Thursday, July 31, 2014

A Teaching Conference and Meeting An Idol

The second half of July had one big highlight for me: the IATEFL Chile conference in Santiago.

For those who are not familiar with the acronym, IATEFL stands for the International Conference for the Teaching of English as a Foreign Language.  Every year they have a conference with workshops, speakers, vendors, and teachers from all over Chile and sometimes from other parts of Latin America.  The plenary speakers could come from all over the world, and it's always exciting to meet and hear from experts in English language teaching.

The conference was Friday the 18th and Saturday the 19th, and due to my work schedule I had to teach my Friday morning class.  Luckily my boss was able to give me the rest of Friday off.  I missed the opening ceremony and first plenary speaker, but I still got to attend most of Friday.

As with each conference I go to, there was an interesting mix of presentations.  A few were really useful, some were ok, and unfortunately some were not really that great.  Despite that, it was good seeing professional contacts that I hadn't seen since similar events last year.

There were three presentations that really stuck out to me.

The first one was by Gustavo Gonzalez.  He presented about small ways to incorporate technology into the classroom.  He showed some websites and tools we can use that we can prepare and use in class that don´t require an internet connection, and he gave really good examples of what he´s done in a variety of ways.  He was really enthusiastic, and it seemed like it rubbed off on everyone who attended.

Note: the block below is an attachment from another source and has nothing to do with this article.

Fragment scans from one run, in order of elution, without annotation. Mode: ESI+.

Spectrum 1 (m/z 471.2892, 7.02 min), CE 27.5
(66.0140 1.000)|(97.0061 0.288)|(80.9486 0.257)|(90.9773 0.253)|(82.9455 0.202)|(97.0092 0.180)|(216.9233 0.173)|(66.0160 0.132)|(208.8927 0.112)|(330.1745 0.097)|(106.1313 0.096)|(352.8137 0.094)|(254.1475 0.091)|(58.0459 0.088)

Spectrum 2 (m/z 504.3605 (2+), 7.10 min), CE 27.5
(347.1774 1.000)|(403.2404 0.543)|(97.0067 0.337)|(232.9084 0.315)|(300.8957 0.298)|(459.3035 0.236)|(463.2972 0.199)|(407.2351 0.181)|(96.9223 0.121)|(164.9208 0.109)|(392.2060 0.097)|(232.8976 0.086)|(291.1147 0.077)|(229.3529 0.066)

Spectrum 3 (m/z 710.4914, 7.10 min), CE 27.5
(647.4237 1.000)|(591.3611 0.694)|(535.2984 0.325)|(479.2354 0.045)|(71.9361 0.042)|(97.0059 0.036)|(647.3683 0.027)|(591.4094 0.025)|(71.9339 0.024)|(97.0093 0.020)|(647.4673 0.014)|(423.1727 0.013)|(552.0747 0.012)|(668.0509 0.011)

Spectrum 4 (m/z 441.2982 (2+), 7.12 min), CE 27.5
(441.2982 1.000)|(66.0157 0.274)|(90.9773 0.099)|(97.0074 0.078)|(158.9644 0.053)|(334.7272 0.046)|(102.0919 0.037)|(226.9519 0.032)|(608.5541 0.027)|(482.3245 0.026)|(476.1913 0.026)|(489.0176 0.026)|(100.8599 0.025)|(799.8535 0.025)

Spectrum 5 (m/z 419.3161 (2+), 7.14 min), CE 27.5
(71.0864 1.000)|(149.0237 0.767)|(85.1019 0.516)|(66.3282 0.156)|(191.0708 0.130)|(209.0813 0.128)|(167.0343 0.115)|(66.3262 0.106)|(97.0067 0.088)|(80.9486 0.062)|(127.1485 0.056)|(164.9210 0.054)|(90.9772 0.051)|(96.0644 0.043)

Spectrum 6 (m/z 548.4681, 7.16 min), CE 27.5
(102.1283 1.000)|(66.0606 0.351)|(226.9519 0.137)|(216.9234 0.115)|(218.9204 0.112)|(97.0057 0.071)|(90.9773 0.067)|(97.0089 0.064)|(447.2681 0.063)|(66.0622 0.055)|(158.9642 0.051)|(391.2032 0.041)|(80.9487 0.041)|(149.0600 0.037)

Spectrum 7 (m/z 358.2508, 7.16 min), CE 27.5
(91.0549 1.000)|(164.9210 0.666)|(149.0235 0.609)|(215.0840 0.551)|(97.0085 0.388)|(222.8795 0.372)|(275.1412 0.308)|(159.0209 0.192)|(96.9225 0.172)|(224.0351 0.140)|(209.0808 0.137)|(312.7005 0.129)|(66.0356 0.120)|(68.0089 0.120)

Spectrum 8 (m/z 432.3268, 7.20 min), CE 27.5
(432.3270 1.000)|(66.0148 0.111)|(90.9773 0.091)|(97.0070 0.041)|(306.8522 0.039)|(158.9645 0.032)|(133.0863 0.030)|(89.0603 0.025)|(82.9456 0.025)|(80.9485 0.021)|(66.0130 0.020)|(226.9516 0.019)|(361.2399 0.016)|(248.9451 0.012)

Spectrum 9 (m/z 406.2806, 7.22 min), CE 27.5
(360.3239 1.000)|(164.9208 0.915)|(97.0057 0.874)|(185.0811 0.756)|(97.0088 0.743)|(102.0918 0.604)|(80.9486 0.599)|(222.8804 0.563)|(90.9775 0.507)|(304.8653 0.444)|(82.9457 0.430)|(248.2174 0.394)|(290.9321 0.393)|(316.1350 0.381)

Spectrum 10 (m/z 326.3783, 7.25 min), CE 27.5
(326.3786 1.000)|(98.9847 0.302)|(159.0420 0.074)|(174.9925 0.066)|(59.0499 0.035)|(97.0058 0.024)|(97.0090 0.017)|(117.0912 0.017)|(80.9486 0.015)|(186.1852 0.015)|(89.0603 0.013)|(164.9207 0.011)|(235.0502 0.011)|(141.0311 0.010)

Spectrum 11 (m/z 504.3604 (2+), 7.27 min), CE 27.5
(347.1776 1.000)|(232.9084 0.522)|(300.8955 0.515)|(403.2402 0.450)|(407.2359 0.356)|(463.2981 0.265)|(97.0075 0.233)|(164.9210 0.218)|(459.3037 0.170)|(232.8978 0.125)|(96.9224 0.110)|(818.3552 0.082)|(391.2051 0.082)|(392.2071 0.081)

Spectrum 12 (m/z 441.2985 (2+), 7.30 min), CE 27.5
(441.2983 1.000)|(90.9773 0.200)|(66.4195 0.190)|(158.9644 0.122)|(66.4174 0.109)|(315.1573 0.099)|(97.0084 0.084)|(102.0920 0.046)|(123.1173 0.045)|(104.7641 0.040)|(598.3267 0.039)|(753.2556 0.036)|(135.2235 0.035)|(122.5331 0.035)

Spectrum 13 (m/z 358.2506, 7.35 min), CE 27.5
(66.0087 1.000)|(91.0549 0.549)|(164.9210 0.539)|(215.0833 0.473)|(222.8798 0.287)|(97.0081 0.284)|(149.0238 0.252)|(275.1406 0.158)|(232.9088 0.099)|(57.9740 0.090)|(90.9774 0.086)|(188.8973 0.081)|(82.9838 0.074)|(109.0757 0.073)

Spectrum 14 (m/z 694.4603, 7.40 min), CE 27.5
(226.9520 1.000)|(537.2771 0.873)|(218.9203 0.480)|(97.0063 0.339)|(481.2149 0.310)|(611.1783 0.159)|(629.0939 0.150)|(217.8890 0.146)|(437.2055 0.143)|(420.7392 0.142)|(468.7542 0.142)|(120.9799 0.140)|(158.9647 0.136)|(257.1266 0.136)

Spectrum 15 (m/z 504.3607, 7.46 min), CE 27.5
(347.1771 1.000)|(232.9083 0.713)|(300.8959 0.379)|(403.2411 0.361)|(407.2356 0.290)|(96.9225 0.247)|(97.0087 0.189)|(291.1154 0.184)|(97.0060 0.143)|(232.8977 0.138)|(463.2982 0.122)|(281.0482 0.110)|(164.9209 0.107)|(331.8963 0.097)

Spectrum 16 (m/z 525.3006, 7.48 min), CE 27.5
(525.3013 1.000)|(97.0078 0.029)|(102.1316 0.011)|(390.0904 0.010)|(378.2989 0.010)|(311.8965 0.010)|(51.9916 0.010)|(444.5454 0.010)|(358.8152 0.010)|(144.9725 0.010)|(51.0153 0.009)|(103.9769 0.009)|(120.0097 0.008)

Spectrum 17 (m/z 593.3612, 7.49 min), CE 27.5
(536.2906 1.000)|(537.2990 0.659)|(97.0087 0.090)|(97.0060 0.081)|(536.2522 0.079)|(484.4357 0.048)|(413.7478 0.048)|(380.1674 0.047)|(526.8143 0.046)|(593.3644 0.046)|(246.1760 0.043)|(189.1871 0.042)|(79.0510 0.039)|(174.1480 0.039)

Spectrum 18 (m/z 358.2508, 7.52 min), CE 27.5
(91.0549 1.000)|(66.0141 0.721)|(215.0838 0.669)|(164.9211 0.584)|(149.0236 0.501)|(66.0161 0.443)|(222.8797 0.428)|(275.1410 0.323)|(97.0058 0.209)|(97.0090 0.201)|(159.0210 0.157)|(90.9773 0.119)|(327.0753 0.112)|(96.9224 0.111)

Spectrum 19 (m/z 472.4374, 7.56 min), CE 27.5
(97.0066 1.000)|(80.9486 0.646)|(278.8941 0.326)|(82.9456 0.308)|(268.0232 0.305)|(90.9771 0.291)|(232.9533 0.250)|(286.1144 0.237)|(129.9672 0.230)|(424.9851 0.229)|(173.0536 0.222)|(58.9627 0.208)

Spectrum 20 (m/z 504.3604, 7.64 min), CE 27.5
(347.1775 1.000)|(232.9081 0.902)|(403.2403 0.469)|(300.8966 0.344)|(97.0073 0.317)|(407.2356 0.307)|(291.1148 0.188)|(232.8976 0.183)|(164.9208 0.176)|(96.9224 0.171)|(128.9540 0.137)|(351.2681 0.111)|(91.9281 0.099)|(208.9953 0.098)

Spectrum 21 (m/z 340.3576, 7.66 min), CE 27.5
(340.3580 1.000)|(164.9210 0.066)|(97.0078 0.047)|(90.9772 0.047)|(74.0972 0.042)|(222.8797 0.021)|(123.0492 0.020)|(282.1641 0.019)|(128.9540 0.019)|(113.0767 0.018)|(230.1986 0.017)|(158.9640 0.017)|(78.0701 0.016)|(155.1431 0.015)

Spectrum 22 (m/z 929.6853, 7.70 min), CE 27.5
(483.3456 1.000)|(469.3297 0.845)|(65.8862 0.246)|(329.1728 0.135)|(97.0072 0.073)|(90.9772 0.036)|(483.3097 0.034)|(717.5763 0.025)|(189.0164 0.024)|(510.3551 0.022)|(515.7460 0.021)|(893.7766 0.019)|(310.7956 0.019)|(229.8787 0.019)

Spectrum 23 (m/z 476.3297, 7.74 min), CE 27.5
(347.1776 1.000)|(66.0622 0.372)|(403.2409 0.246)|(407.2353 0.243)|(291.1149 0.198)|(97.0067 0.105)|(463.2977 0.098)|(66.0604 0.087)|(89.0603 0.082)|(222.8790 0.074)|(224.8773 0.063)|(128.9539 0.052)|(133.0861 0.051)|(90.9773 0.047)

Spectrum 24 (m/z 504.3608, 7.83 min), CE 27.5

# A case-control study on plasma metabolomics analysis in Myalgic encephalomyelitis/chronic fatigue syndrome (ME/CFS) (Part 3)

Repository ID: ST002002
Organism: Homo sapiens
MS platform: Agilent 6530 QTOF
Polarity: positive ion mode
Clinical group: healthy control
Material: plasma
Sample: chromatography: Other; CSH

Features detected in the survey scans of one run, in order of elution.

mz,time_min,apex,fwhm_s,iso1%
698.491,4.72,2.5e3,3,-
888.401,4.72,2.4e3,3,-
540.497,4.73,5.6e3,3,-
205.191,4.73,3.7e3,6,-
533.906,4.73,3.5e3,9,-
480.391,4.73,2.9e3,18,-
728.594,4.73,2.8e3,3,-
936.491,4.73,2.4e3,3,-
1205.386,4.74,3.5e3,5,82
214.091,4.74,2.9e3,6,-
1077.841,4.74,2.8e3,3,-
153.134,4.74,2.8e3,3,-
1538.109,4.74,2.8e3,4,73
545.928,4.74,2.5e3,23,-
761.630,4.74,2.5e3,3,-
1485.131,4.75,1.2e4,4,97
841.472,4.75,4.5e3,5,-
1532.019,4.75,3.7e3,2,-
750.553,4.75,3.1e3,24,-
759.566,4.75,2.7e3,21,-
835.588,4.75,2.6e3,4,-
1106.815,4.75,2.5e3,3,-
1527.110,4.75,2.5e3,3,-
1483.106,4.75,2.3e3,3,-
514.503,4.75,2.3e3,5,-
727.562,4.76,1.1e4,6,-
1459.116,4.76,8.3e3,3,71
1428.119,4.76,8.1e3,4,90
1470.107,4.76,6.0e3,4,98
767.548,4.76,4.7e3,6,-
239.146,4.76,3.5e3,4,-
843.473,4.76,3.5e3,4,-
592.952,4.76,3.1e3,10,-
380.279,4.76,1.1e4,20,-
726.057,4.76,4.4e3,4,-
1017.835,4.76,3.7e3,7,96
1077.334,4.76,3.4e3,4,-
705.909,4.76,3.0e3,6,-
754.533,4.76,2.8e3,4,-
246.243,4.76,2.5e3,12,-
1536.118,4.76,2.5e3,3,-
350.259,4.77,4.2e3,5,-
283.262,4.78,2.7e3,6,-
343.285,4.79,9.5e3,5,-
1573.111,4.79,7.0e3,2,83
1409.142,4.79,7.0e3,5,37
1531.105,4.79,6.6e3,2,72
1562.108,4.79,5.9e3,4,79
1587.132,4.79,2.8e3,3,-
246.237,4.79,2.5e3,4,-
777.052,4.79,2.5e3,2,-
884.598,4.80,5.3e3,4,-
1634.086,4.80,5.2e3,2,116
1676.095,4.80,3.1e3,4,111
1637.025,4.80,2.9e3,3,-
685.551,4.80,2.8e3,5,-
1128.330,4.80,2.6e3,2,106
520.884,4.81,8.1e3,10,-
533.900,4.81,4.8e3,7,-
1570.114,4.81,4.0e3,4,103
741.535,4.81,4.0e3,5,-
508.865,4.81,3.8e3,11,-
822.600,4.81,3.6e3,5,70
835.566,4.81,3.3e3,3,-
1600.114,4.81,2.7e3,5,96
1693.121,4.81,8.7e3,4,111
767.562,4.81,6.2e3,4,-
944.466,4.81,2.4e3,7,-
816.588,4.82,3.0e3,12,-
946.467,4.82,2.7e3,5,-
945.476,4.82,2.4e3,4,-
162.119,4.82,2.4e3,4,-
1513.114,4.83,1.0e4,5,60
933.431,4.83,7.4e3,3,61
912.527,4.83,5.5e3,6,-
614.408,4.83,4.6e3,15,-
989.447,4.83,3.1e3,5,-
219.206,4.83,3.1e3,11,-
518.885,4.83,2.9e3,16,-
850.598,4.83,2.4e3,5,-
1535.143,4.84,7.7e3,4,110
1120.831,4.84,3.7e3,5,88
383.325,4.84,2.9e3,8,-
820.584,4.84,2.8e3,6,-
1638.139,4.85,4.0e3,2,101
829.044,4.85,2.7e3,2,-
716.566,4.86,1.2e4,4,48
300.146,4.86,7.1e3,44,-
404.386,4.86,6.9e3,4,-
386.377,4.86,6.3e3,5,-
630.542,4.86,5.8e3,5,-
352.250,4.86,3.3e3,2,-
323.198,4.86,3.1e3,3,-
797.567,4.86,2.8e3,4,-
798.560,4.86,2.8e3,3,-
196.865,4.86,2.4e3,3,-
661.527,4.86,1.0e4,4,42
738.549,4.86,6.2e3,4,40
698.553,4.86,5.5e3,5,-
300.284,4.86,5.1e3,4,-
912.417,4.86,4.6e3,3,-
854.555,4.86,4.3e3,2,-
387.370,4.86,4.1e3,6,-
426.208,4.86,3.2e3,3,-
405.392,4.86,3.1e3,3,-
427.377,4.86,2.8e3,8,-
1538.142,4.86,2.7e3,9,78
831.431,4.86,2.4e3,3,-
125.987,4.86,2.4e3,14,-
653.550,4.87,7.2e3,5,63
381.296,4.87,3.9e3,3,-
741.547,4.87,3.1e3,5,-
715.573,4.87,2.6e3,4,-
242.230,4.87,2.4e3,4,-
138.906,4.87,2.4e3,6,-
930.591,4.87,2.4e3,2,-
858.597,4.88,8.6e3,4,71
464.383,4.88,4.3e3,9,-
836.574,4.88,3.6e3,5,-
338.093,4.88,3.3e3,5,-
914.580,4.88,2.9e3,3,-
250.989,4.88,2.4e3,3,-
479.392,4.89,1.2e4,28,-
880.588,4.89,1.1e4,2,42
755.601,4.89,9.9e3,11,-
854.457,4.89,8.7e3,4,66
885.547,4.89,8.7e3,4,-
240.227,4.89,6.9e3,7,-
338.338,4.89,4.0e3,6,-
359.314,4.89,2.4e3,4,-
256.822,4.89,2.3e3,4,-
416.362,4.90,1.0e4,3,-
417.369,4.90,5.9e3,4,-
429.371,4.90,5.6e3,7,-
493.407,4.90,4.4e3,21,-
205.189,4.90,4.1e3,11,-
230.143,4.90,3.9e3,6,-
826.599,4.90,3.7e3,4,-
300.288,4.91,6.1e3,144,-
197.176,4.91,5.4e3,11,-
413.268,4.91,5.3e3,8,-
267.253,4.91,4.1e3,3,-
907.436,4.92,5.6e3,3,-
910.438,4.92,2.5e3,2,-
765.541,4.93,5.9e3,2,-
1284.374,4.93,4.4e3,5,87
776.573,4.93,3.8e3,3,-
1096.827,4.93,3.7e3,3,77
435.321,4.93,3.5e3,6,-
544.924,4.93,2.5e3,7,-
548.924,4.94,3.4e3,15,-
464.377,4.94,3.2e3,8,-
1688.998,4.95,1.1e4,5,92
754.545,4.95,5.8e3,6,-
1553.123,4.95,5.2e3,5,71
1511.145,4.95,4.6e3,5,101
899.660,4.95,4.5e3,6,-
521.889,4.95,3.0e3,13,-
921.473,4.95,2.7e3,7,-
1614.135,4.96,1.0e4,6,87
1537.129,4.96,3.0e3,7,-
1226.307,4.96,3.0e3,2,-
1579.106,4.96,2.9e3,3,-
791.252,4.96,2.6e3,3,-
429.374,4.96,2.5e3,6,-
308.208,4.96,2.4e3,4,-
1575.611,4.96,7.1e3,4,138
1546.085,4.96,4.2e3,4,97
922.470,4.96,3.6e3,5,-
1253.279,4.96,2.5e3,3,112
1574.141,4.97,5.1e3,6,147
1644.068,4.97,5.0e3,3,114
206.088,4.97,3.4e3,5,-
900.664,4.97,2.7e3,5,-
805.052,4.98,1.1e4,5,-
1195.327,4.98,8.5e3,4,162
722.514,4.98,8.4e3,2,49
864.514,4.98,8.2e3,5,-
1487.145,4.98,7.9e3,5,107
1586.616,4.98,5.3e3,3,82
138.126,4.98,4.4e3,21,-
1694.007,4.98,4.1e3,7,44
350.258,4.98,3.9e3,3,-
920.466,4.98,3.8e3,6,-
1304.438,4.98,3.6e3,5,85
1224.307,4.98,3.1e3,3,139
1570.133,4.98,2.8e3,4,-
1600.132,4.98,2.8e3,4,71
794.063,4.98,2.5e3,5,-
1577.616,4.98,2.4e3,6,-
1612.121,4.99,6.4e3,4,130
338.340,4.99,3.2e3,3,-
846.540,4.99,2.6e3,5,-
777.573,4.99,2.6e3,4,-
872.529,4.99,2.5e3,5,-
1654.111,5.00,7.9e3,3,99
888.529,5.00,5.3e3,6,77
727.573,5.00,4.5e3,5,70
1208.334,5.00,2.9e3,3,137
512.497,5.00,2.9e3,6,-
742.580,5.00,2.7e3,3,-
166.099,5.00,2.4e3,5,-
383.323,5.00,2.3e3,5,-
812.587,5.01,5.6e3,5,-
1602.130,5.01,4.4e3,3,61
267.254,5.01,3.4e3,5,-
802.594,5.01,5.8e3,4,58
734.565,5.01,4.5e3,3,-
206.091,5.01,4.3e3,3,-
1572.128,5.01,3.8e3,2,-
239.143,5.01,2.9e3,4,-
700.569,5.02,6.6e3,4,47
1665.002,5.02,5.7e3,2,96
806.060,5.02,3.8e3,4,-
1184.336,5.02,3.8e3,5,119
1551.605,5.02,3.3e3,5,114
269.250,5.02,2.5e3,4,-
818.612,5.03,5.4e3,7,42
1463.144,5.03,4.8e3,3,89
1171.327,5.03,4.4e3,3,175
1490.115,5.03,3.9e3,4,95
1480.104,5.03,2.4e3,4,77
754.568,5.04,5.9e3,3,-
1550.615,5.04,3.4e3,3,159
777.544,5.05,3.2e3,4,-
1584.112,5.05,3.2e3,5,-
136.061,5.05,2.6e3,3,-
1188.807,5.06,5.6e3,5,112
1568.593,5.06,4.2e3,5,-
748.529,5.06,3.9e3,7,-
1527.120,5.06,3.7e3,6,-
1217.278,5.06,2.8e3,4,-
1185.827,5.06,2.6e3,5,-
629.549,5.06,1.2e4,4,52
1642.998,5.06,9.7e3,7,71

Another one was by Paul Seligson.  His big thing is about being sure that we are teaching to the needs of our students (Spanish speakers as opposed to any other language) and to not feel boxed in or restricted by textbooks that dumb down what students are capable of understanding and communicating.  He also encourages teachers to use comparative strategies between English and Spanish to help students think about similarities and differences between the languages and help their learning.  His sociocultural approach really struck a chord with me, as I also like to draw upon what my students know to build a foundation for their learning.

I got to chat with him a bit after his presentation, and he was gracious enough to pose for a picture with me.

The last speaker was Stephen Krashen.  Yes, THE STEPHEN KRASHEN.

For those readers who aren't familiar with him, Stephen Krashen has been (in my opinion) the most influential researcher and contributor to language teaching and second language acquisition from the 20th century until now.  He has written over 450 scholarly articles about effective language learning and has traveled all over the world to speak to and inspire teachers.

I remember learning about his theories of comprehensible input, the affective filter, and the silent period (just to name a few) as an undergraduate at Occidental, and they formed the basis of my learning for effective language teaching.

He captivated me for two hours.  He's a real storyteller and used dramatic pauses, real life stories related to his research and that of others, and anecdotes about his family.  He came across as really down to earth, and after his presentation he made himself available to talk to people, sign autographs, and take pictures.

Seeing that I went to college in Los Angeles and he was an education professor at USC, you'd think that I would have had the chance to meet him.  That didn't happen during my 8 years in California, but it happened here in Santiago.

I was nervous as I approached him.  I shook his hand and thanked him for the presentation and told him about my undergraduate experience learning about languages and how much he has influenced my teaching career.  I then got a picture with him:

Meeting Stephen Krashen was something that was on my professional bucket list, and it was a really amazing experience to have met him.

The conference gave me a lot to think about in regards to my teaching style, how I and my students use Spanish in the classroom, and finding small ways to incorporate technology into my teaching.  I'm glad I went and I'm already looking forward to the next conference (TESOL Chile) in October.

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